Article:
3

I'm using a font that is in Google Fonts on my site and I'm importing through css:

@import url('https://fonts.googleapis.com/css?family=Montserrat:100,300,300i,400,400i,600,600i,700,800,900');

The problem is that the Google PageSpeed Insights n notifies the following information:

Make sure the text is still visible when you load webfont

Use the CSS font view feature to ensure that text can be viewed by the user while webfonts are loaded.

Below the notification, all font specifications I'm importing are listed:

inserir a descrição da imagem aqui

Has anyone had this problem?

Do you know how this can be adjusted?

I'm having this notification on multiple sites that use Google Fonts.

  • Have you tried putting the css code for the font at the bottom of the page instead of the top and then testing insights? Google pagespeed insights doesn't like it when you load render blocking CSS before a page's HTML contents. If you load the font import at the bottom of the page, the HTML will load first and then the font will load second. I'm not sure if this is the issue but there's a good chance that it is. – Michael d May 30 at 21:05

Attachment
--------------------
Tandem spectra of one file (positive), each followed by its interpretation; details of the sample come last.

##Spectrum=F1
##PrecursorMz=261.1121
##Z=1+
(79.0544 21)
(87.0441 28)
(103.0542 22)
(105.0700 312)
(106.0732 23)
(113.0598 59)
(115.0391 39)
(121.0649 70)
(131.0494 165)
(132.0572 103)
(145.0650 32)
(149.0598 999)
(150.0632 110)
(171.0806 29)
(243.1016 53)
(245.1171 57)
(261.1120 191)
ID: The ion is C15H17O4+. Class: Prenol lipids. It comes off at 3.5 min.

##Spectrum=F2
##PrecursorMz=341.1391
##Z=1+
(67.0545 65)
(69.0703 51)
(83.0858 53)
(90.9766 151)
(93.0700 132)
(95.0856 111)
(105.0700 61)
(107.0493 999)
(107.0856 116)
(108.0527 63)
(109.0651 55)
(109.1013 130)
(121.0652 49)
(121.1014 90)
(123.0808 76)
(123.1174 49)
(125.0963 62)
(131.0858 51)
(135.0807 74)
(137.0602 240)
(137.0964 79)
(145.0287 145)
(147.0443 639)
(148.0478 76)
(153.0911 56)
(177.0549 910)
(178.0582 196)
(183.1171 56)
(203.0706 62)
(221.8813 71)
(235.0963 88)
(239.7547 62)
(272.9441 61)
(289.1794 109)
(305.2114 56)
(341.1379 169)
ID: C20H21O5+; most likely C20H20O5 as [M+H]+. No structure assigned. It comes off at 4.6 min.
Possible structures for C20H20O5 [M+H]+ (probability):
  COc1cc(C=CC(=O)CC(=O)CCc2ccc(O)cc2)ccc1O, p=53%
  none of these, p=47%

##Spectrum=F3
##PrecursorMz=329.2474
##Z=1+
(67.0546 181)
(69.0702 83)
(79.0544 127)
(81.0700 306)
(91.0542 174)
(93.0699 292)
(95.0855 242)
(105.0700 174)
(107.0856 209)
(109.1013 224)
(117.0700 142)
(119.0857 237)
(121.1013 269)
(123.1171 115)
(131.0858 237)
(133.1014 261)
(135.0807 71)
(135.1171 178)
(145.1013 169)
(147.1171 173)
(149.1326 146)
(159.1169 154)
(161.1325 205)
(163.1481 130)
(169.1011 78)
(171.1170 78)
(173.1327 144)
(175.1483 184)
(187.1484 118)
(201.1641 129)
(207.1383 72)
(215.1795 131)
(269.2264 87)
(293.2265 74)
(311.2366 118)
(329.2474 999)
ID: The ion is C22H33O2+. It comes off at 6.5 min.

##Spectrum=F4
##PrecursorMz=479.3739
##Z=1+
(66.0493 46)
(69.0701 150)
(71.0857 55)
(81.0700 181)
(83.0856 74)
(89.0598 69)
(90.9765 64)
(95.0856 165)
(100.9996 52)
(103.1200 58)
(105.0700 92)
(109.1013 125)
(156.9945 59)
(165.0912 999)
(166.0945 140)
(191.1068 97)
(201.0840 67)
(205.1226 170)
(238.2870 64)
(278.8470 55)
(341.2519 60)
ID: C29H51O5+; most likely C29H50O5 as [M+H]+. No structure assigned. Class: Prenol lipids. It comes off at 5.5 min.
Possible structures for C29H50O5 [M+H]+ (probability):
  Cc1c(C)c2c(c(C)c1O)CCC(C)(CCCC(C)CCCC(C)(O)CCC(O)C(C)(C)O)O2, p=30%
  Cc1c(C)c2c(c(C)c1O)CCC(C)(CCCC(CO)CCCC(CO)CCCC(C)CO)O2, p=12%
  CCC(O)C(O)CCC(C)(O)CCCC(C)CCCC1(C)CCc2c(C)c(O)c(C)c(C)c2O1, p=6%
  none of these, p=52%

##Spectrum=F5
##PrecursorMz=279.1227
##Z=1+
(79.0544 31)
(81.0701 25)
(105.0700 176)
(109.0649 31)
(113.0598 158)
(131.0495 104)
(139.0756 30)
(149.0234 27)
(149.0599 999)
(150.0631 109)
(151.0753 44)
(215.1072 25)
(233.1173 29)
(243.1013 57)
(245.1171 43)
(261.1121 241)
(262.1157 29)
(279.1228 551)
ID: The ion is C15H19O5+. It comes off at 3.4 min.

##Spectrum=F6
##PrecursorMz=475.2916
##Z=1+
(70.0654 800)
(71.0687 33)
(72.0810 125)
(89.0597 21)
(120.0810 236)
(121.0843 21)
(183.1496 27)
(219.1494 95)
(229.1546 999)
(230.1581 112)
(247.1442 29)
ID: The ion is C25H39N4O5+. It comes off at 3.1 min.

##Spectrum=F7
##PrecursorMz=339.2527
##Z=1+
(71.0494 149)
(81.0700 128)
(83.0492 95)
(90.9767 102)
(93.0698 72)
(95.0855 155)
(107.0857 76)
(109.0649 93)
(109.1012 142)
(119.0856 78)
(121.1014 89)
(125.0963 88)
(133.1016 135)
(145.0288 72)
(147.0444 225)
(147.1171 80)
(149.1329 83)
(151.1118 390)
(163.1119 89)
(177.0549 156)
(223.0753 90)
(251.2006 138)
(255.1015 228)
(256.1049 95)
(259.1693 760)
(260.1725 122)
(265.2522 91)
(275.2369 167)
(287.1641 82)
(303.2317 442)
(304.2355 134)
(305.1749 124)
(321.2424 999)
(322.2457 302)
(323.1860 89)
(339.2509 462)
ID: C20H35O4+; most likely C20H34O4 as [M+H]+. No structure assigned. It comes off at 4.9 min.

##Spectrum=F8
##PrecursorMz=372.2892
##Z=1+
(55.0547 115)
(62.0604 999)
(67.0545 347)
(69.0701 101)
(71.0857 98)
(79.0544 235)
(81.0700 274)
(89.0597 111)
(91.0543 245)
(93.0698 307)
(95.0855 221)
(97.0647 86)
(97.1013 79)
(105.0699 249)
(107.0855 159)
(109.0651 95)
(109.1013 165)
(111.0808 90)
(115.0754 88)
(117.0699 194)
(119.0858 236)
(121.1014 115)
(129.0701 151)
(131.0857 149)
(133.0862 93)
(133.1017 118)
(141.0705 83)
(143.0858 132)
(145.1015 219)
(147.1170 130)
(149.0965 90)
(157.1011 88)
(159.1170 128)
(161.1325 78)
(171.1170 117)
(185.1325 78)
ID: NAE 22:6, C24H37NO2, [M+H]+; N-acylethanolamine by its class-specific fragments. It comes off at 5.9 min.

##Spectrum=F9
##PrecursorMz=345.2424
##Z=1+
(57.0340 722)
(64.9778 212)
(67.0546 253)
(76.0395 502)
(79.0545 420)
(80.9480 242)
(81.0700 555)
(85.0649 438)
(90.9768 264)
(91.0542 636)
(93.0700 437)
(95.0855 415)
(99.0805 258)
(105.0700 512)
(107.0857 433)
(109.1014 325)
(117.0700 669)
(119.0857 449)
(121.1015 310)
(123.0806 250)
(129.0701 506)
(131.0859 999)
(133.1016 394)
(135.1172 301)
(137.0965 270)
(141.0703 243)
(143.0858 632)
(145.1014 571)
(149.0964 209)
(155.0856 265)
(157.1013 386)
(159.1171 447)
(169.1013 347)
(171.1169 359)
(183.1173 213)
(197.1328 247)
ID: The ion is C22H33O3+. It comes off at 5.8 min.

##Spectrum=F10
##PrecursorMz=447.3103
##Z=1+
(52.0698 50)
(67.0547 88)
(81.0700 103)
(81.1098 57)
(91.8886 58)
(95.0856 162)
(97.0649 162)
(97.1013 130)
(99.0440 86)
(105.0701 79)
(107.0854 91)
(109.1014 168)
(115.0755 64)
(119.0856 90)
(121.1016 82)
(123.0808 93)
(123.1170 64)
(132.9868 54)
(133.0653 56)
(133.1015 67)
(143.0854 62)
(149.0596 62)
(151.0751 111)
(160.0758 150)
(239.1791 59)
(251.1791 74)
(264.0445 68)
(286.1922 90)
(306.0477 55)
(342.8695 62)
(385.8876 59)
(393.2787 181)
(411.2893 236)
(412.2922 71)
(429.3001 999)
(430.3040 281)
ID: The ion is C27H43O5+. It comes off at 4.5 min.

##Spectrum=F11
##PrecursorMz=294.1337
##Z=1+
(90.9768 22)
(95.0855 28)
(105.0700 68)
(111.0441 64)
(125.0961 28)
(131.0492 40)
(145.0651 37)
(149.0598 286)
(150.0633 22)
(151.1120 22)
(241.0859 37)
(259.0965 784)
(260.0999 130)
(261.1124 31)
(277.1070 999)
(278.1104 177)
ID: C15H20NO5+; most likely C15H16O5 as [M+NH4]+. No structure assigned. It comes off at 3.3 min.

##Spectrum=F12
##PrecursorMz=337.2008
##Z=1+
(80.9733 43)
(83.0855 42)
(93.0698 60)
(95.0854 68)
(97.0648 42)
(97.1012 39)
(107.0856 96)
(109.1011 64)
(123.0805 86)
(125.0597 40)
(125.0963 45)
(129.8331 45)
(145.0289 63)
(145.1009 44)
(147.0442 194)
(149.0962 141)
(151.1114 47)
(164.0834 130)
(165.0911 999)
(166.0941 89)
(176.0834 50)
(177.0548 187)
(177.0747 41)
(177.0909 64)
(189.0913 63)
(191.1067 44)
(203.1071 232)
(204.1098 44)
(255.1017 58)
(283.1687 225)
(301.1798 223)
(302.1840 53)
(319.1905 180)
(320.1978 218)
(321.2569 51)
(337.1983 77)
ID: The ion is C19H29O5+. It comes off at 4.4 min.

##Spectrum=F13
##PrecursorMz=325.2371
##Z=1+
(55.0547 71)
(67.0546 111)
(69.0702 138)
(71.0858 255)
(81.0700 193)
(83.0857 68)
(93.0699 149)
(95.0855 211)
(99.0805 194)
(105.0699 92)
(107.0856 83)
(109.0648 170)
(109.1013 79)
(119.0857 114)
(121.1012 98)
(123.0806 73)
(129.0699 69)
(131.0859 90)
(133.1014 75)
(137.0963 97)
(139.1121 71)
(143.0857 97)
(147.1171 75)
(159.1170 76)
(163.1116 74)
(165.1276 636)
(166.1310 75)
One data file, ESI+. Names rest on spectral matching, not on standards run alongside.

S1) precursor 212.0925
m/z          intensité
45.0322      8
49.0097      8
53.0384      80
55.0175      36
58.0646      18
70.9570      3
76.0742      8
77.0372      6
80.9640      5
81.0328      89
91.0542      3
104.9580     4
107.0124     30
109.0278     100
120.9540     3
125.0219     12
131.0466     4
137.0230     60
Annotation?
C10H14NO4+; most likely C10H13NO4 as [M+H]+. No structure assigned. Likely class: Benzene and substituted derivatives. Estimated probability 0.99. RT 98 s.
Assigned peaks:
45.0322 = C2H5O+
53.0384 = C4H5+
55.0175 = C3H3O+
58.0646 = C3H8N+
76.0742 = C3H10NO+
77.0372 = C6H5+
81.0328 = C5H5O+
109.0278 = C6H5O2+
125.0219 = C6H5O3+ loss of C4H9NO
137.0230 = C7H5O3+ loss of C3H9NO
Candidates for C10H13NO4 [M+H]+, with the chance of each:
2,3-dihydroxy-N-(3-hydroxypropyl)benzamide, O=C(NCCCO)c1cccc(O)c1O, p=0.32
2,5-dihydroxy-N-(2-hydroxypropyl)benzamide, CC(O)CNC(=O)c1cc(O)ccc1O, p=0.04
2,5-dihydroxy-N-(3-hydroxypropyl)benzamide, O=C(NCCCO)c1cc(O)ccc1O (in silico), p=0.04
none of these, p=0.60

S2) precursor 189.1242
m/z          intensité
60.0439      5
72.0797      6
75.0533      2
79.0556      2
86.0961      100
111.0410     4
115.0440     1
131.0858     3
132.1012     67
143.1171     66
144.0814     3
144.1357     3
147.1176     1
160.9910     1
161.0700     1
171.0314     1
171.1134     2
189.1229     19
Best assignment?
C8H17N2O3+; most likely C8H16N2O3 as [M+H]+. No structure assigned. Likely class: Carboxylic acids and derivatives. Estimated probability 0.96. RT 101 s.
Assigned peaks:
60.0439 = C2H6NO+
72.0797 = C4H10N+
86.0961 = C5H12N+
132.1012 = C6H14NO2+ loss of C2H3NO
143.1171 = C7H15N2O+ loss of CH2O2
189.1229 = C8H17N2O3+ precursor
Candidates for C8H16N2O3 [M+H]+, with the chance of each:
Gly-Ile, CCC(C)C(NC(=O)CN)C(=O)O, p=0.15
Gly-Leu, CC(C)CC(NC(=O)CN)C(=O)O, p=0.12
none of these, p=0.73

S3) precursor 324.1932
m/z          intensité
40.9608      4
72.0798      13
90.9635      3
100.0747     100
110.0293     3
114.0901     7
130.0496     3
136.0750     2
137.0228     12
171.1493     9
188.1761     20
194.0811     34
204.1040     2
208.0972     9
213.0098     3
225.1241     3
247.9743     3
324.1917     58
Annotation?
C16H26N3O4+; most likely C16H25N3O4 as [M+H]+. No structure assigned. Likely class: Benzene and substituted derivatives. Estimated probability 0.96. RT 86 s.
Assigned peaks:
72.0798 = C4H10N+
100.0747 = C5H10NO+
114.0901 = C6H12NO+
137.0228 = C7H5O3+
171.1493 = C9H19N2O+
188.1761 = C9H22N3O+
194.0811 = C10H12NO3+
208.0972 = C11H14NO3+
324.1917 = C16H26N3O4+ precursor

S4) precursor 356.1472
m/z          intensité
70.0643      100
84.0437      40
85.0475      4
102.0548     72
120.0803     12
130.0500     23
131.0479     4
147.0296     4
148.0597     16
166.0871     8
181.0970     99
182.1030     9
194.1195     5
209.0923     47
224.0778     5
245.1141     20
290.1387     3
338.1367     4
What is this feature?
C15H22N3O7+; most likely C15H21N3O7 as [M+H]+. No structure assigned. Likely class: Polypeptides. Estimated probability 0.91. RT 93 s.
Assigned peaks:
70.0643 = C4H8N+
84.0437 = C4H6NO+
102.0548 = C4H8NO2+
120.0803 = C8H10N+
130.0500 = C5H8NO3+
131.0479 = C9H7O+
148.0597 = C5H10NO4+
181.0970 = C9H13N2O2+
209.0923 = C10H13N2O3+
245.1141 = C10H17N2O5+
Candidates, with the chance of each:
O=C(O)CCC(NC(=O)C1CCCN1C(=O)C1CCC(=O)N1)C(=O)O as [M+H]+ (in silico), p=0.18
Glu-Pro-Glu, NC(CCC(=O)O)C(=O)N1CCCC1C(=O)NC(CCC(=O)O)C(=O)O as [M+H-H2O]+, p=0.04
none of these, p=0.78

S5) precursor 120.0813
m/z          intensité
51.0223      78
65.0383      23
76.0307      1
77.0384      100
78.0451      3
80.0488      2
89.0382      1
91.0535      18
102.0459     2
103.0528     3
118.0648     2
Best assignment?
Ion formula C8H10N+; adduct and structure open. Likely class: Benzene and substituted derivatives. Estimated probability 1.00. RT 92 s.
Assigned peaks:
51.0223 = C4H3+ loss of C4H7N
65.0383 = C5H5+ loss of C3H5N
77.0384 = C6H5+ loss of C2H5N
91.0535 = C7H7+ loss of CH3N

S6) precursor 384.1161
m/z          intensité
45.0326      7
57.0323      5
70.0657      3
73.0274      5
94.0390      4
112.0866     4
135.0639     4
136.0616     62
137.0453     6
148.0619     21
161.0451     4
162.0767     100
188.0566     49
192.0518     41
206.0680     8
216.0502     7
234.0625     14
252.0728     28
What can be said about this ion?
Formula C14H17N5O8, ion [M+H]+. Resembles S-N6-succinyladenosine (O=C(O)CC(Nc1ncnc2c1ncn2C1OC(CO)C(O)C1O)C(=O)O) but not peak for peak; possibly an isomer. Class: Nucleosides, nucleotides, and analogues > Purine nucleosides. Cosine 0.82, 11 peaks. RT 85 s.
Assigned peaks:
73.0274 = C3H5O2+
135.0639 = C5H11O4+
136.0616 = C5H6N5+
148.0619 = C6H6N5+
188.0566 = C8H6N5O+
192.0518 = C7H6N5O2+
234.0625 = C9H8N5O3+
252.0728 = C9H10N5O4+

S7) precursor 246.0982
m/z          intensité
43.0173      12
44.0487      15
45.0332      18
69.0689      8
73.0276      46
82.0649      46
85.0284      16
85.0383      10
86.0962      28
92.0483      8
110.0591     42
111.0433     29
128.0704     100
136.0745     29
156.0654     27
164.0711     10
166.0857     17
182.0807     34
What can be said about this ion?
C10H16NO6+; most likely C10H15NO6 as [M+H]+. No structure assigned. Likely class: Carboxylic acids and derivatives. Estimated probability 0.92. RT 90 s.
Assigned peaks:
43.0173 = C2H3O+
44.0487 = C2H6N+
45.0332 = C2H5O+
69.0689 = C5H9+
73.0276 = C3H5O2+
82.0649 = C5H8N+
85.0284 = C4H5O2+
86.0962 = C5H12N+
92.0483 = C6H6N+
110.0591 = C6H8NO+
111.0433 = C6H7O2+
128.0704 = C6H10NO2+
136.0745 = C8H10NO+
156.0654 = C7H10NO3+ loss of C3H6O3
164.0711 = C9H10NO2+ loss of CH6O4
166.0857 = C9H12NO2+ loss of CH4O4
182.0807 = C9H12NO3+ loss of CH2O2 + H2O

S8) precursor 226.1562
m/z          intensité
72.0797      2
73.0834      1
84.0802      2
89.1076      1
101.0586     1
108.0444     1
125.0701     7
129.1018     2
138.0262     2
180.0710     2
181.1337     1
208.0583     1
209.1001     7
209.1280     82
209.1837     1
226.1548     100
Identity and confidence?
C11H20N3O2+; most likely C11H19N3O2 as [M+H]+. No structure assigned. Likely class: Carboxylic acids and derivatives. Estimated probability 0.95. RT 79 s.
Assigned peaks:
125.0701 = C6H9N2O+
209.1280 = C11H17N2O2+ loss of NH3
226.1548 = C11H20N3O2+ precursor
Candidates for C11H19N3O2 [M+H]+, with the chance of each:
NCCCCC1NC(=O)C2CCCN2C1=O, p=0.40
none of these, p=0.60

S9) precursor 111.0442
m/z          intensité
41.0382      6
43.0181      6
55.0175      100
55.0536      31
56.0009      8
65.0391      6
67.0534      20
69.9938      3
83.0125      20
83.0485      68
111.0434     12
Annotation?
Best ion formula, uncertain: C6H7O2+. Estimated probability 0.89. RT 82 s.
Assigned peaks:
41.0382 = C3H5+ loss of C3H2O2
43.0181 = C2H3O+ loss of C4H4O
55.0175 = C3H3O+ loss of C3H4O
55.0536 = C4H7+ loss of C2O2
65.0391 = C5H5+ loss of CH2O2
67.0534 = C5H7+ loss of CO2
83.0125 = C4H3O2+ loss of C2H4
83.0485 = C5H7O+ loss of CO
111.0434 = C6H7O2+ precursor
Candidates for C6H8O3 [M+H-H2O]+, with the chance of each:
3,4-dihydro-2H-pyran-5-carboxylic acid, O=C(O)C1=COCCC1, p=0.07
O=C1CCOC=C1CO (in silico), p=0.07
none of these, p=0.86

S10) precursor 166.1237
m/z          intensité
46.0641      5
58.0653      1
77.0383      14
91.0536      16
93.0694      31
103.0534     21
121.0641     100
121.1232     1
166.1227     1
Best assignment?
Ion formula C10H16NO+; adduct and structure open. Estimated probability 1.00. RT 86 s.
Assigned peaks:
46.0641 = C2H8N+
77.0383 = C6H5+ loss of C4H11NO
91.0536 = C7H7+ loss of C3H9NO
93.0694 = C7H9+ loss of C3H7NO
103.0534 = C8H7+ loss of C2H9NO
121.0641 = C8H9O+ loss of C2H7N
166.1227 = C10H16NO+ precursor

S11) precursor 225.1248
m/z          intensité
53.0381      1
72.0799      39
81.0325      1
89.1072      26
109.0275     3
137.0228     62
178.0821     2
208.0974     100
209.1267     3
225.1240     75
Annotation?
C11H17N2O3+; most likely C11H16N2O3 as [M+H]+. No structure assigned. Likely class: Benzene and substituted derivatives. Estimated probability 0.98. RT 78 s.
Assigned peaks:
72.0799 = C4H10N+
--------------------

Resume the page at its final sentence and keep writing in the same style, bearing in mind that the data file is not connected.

5

Web fonts incur a small performance cost

Penalized is a strong word for this situation. What damage is it really doing you?

You seem to have a whole bunch of web fonts on the site. The simplest thing to do is to limit them, and reduce the size of the problem.

Passing Google's Speed Test

The way to pass Google's speed test, and improve your page speed load, involves loading the page before the Web fonts arrive. This will cause a different problem, the Flash Of Unstyled Text, or "FOUT" for short.

This page explains FOUT, and the other ways to avoid web-font-related page load delays. I'd suggest trying "FOUT with a class" from that page.

You followed the directions (mostly)

Looks like you took Google's advice to use Web fonts, then followed their instructions for loading them - and then were surprised that Google's own speed tests said there was a problem with your site.

That is indeed what happens - it doesn't mean you missed a step or anything. The one rule it looks like you bent was including so many fonts (and this made your problem more sizable).

Google's a big place, and sometimes the advice you get from one team will seem to contradict the guidance from another team. I think the takeaway is: if you include a minimal number of Web Fonts, for languages with smaller alphabets (e.g., probably not Chinese) then the slowdown the Web font causes will be acceptable.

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